The tutorial is discussion-based. You are not being tested (tutorials are all about the chance to experiment with new ideas), but you will be invited to speak about each text on a week-by-week basis, to bring queries along and to ask questions. We understand that, especially at the start, students might feel shy about venturing opinions, asking questions or throwing out spontaneous thoughts in front of a small group, but this is why you are here. The first week can seem daunting, but (trust us!) discussion gets progressively easier after the first week. Your tutor's job is to ensure that everyone participates fully to the best of their ability and to encourage your development as an independent thinker through your study of English.We look forward very much to welcoming you in September. The course begins with a selection of Victorian poetry made available online. Reading any poetry from the Victorian period will help you prepare for this section of the course.
Professor Ian Johnson,
Head of School
A message for incoming students planning to take EN1003: Culture and Conflict
I'd like to extend a very warm welcome to all students planning to take module EN1003 – Culture and Conflict: An Introduction to Nineteenth- and Twentieth-Century Literature. My name is Dr Susan Manly, and I'm the co-ordinator of this module. I hope that you will enjoy reading the novels and poems that form the focus of your studies for EN1003 this coming autumn.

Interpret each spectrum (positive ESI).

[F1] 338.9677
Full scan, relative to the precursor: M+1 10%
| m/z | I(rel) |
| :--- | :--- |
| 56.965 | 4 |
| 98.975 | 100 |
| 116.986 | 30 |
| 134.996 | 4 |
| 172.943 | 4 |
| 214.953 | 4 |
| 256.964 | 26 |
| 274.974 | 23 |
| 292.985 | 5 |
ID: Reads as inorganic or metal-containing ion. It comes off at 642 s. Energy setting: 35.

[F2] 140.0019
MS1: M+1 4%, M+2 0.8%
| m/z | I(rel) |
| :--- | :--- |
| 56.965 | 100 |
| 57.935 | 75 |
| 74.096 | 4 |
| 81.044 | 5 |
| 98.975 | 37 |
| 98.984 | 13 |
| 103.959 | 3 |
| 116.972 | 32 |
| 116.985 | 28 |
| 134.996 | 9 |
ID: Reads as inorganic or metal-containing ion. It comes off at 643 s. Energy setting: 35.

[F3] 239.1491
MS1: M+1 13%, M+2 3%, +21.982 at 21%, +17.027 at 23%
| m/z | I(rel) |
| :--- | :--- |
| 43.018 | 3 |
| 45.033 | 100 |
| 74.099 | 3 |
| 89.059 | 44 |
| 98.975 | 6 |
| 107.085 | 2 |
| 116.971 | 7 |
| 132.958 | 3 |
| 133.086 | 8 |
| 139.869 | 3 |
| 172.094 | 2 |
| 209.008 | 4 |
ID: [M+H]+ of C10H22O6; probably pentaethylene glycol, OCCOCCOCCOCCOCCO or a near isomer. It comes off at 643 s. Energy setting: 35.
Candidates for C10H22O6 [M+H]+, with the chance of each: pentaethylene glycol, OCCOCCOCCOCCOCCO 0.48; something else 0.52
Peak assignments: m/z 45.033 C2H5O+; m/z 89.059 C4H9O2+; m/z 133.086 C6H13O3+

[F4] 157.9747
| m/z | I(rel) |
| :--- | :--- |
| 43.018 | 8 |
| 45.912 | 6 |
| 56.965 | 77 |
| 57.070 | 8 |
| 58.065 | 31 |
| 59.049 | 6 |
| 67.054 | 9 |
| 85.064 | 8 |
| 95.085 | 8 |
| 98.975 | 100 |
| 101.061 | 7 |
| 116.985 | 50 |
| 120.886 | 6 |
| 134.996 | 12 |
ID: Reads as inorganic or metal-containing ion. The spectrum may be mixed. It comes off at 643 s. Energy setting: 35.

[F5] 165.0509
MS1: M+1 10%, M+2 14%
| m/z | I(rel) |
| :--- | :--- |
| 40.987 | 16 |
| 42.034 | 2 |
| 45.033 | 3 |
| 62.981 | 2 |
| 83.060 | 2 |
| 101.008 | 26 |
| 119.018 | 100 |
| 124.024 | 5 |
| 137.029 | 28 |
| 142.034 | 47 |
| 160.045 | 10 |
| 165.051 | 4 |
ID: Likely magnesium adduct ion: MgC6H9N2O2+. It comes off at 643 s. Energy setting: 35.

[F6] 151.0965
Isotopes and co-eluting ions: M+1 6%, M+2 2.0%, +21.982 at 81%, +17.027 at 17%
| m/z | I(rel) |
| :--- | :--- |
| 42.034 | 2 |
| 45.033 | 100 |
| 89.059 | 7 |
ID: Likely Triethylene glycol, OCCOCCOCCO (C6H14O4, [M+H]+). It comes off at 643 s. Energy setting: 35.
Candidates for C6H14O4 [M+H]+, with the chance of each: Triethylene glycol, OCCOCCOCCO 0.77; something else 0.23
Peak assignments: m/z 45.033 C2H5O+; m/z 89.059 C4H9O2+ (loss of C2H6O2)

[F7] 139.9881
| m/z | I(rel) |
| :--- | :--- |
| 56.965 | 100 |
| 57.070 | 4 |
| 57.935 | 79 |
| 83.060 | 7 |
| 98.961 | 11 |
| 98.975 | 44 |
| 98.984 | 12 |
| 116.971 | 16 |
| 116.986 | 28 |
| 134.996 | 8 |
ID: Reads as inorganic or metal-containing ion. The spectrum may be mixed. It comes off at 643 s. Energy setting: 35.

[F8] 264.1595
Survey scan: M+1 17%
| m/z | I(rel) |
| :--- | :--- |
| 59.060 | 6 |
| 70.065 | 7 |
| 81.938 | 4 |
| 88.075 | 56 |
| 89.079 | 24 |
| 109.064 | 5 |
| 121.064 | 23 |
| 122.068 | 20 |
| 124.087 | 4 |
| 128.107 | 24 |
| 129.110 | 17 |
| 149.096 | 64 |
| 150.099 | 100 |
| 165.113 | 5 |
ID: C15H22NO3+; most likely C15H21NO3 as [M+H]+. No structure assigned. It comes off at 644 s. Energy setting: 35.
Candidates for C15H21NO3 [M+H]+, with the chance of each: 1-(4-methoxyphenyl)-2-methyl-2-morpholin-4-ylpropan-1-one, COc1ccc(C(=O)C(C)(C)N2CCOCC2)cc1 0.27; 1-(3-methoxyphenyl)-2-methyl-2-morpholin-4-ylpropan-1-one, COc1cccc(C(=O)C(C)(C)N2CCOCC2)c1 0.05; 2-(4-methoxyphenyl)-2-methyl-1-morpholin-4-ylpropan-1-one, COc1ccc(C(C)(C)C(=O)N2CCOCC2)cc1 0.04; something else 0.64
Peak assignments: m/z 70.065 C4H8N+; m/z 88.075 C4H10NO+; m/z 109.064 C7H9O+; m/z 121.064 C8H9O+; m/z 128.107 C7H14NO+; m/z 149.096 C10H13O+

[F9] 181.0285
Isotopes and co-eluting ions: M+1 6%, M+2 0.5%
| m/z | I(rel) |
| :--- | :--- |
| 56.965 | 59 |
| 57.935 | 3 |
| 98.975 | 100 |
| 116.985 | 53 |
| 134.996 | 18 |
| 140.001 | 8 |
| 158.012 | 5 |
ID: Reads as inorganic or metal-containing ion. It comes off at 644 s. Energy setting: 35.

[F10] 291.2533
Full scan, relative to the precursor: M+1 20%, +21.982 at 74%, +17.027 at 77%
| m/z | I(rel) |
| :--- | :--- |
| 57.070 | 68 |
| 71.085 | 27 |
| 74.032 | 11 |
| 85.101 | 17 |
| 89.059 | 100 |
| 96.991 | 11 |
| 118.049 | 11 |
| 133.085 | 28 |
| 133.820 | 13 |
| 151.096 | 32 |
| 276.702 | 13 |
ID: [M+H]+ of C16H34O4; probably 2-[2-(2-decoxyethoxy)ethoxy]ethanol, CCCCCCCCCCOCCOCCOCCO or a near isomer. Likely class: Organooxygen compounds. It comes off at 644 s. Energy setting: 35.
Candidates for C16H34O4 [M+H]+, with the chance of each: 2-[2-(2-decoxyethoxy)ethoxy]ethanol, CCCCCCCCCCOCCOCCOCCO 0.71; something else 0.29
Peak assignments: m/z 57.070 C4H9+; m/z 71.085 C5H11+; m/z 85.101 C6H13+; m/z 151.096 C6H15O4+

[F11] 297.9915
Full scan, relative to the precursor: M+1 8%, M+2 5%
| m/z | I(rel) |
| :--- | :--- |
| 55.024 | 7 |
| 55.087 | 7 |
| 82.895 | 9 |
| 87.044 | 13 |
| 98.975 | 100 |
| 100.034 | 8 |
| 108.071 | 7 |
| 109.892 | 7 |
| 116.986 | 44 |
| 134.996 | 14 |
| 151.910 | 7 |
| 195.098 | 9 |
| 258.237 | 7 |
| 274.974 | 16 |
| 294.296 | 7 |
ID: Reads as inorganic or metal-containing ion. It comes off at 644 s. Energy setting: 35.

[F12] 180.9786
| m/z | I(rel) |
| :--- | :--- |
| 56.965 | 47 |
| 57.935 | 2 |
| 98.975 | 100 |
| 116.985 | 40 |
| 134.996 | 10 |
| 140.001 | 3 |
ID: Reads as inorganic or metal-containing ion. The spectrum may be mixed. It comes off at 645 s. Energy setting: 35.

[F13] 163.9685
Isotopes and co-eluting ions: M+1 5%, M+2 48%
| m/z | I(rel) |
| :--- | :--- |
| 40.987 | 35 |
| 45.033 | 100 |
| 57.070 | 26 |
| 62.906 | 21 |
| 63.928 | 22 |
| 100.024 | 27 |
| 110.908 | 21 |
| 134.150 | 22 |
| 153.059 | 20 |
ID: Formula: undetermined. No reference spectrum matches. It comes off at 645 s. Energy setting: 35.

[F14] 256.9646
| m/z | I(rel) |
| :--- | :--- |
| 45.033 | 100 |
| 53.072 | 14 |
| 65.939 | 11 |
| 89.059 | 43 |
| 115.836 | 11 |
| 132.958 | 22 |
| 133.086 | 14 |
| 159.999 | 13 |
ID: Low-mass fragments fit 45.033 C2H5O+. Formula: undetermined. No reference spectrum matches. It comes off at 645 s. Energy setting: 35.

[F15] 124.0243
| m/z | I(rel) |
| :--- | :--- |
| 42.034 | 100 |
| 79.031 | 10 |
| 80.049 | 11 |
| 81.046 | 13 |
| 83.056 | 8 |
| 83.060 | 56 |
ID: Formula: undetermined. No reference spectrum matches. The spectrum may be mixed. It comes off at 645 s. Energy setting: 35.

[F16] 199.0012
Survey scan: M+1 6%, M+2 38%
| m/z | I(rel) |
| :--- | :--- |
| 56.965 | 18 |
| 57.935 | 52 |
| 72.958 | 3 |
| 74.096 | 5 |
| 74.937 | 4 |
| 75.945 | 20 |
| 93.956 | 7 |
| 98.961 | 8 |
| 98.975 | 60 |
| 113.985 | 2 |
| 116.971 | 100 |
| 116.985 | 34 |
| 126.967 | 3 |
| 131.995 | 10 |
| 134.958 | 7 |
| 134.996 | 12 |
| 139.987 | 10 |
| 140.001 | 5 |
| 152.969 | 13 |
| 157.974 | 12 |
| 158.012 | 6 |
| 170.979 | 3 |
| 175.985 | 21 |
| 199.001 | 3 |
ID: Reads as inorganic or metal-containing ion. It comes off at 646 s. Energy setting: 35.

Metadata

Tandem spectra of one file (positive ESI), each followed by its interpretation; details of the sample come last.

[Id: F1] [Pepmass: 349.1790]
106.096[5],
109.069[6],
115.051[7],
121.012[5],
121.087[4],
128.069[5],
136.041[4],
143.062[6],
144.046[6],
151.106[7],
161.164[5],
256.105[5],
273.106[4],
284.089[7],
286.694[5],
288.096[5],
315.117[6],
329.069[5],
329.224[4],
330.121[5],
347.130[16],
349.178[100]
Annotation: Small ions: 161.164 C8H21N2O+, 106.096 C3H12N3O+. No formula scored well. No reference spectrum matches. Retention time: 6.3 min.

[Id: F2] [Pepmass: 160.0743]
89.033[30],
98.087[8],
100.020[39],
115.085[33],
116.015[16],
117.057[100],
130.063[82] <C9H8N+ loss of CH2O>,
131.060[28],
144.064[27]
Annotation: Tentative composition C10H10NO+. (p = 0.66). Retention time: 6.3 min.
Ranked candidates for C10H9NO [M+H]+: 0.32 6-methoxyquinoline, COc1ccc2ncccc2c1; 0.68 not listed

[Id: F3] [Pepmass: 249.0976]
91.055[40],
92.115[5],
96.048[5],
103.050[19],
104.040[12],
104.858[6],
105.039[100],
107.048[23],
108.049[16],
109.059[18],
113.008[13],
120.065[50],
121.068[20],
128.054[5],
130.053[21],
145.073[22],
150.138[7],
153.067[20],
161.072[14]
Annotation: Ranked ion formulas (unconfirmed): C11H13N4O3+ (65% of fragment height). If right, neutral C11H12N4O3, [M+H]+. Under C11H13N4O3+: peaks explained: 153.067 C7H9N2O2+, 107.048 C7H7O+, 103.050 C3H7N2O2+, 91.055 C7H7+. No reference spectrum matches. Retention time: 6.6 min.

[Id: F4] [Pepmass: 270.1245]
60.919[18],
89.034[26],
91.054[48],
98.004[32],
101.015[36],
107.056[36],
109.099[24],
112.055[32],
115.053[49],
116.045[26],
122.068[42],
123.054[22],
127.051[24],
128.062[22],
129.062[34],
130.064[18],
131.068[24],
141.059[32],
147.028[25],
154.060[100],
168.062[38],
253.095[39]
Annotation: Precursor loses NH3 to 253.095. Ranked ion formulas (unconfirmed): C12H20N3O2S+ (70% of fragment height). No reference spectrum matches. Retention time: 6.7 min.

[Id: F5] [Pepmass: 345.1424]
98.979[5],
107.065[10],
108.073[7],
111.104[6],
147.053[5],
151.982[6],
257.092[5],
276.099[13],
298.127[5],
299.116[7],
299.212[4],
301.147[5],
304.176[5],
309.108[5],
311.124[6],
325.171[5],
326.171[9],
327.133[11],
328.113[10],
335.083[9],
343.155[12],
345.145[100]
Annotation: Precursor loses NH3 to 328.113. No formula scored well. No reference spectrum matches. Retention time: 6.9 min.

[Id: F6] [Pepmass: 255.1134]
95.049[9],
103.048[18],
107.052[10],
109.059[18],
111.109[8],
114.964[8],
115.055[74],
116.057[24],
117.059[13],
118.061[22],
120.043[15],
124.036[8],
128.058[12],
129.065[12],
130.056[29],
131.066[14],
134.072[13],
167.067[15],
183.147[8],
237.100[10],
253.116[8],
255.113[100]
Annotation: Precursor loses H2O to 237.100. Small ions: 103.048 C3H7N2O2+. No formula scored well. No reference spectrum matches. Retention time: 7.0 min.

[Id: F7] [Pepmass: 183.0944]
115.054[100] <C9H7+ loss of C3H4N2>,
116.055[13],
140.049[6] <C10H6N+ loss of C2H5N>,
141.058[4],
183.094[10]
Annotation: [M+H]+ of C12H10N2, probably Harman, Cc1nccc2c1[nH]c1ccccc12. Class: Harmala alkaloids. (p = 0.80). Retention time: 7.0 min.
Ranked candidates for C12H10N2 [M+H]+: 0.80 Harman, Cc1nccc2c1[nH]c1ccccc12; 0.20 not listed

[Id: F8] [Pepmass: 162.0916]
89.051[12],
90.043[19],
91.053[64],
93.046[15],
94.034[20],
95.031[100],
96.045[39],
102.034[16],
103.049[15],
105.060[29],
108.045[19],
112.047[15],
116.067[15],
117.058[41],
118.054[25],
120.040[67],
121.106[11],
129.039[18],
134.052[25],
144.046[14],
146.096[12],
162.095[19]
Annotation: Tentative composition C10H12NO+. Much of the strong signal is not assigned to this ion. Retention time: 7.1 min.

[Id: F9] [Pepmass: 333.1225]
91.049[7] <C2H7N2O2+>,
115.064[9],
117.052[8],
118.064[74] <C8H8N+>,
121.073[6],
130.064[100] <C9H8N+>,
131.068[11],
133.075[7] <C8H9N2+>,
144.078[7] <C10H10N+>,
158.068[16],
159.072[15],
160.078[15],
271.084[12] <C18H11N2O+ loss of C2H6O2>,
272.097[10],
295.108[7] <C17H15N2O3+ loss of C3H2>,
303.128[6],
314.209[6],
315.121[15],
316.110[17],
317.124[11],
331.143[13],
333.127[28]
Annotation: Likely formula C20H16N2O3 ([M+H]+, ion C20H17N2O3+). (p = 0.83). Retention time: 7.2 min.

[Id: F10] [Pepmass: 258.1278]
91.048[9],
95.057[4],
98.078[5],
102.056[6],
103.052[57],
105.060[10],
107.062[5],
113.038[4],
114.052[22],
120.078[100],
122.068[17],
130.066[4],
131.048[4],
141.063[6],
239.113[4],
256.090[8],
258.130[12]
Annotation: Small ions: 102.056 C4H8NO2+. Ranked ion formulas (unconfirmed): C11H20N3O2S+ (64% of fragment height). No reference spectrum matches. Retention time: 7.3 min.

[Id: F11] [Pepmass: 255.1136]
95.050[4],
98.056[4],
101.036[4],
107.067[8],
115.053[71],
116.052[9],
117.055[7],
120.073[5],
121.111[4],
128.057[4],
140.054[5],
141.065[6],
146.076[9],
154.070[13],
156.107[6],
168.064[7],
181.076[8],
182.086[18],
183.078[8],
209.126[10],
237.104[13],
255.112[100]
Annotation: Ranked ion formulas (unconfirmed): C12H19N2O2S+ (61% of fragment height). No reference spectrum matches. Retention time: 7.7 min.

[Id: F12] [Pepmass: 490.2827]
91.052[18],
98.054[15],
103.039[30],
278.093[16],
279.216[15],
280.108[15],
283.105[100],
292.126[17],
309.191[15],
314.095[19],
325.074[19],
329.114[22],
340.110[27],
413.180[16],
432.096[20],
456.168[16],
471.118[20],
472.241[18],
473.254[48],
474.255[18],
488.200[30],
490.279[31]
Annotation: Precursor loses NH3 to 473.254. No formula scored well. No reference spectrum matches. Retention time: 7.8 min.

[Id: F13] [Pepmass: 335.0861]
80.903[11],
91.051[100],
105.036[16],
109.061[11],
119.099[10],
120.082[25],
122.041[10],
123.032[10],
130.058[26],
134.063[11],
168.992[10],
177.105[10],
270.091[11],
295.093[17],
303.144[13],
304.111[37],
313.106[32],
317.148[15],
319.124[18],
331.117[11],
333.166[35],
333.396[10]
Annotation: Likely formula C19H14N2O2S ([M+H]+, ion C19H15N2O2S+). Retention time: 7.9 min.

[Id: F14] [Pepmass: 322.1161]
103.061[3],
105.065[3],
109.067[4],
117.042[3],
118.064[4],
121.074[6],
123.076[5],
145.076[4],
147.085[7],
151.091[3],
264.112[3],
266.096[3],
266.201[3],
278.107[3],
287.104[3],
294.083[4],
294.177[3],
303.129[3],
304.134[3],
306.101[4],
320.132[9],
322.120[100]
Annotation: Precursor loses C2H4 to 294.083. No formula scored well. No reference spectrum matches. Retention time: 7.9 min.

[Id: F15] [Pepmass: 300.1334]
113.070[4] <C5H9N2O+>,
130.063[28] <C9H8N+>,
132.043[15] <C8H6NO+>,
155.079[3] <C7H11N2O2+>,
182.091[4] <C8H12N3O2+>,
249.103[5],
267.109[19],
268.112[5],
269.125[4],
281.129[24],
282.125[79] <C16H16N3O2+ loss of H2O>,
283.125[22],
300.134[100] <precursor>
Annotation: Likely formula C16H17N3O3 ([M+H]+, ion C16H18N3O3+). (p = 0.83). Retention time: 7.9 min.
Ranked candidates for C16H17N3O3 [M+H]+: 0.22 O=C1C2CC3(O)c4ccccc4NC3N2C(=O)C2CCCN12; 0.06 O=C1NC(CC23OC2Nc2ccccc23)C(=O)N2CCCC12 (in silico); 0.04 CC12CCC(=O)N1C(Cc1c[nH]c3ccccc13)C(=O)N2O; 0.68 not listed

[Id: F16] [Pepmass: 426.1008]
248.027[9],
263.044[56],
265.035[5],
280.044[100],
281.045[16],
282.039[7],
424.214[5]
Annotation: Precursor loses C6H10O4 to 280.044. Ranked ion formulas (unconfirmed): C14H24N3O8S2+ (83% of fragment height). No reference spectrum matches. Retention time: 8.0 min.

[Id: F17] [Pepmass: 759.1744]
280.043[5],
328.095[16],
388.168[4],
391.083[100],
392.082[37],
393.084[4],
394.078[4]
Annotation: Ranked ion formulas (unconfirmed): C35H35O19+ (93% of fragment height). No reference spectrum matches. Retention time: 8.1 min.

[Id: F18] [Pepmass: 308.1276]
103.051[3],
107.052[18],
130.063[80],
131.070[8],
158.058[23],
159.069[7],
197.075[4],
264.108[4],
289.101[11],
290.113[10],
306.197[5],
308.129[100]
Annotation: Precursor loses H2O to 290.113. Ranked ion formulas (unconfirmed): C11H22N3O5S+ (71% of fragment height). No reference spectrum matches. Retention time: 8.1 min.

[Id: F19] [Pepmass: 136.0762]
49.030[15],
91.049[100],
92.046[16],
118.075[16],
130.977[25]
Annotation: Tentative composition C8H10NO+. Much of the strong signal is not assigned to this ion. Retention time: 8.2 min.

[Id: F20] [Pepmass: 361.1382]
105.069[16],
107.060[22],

You may wish to do some reading ahead of the beginning of the autumn semester, and I would recommend that you begin to equip yourself with the set texts. These are listed below, together with one other title, by Andrew Bennett and Nicholas Royle, which will give you a stimulating and useful introduction to what is involved in university-level literary study and will introduce some of the critical and theoretical ideas that inform our approaches to literature. This would be a good text to dip into over the next month or two.
The Victorian poems can be found in the EN1003 Victorian poetry handout (PDF) Many of the set texts can be found in very inexpensive forms, for instance in secondhand copies, and I would advise you to prepare by gathering them together now. You may also wish to read one or two of the longer novels – Great Expectations or A Passage to India, for example – in advance, as well as revisiting them the week that you discuss them in tutorials.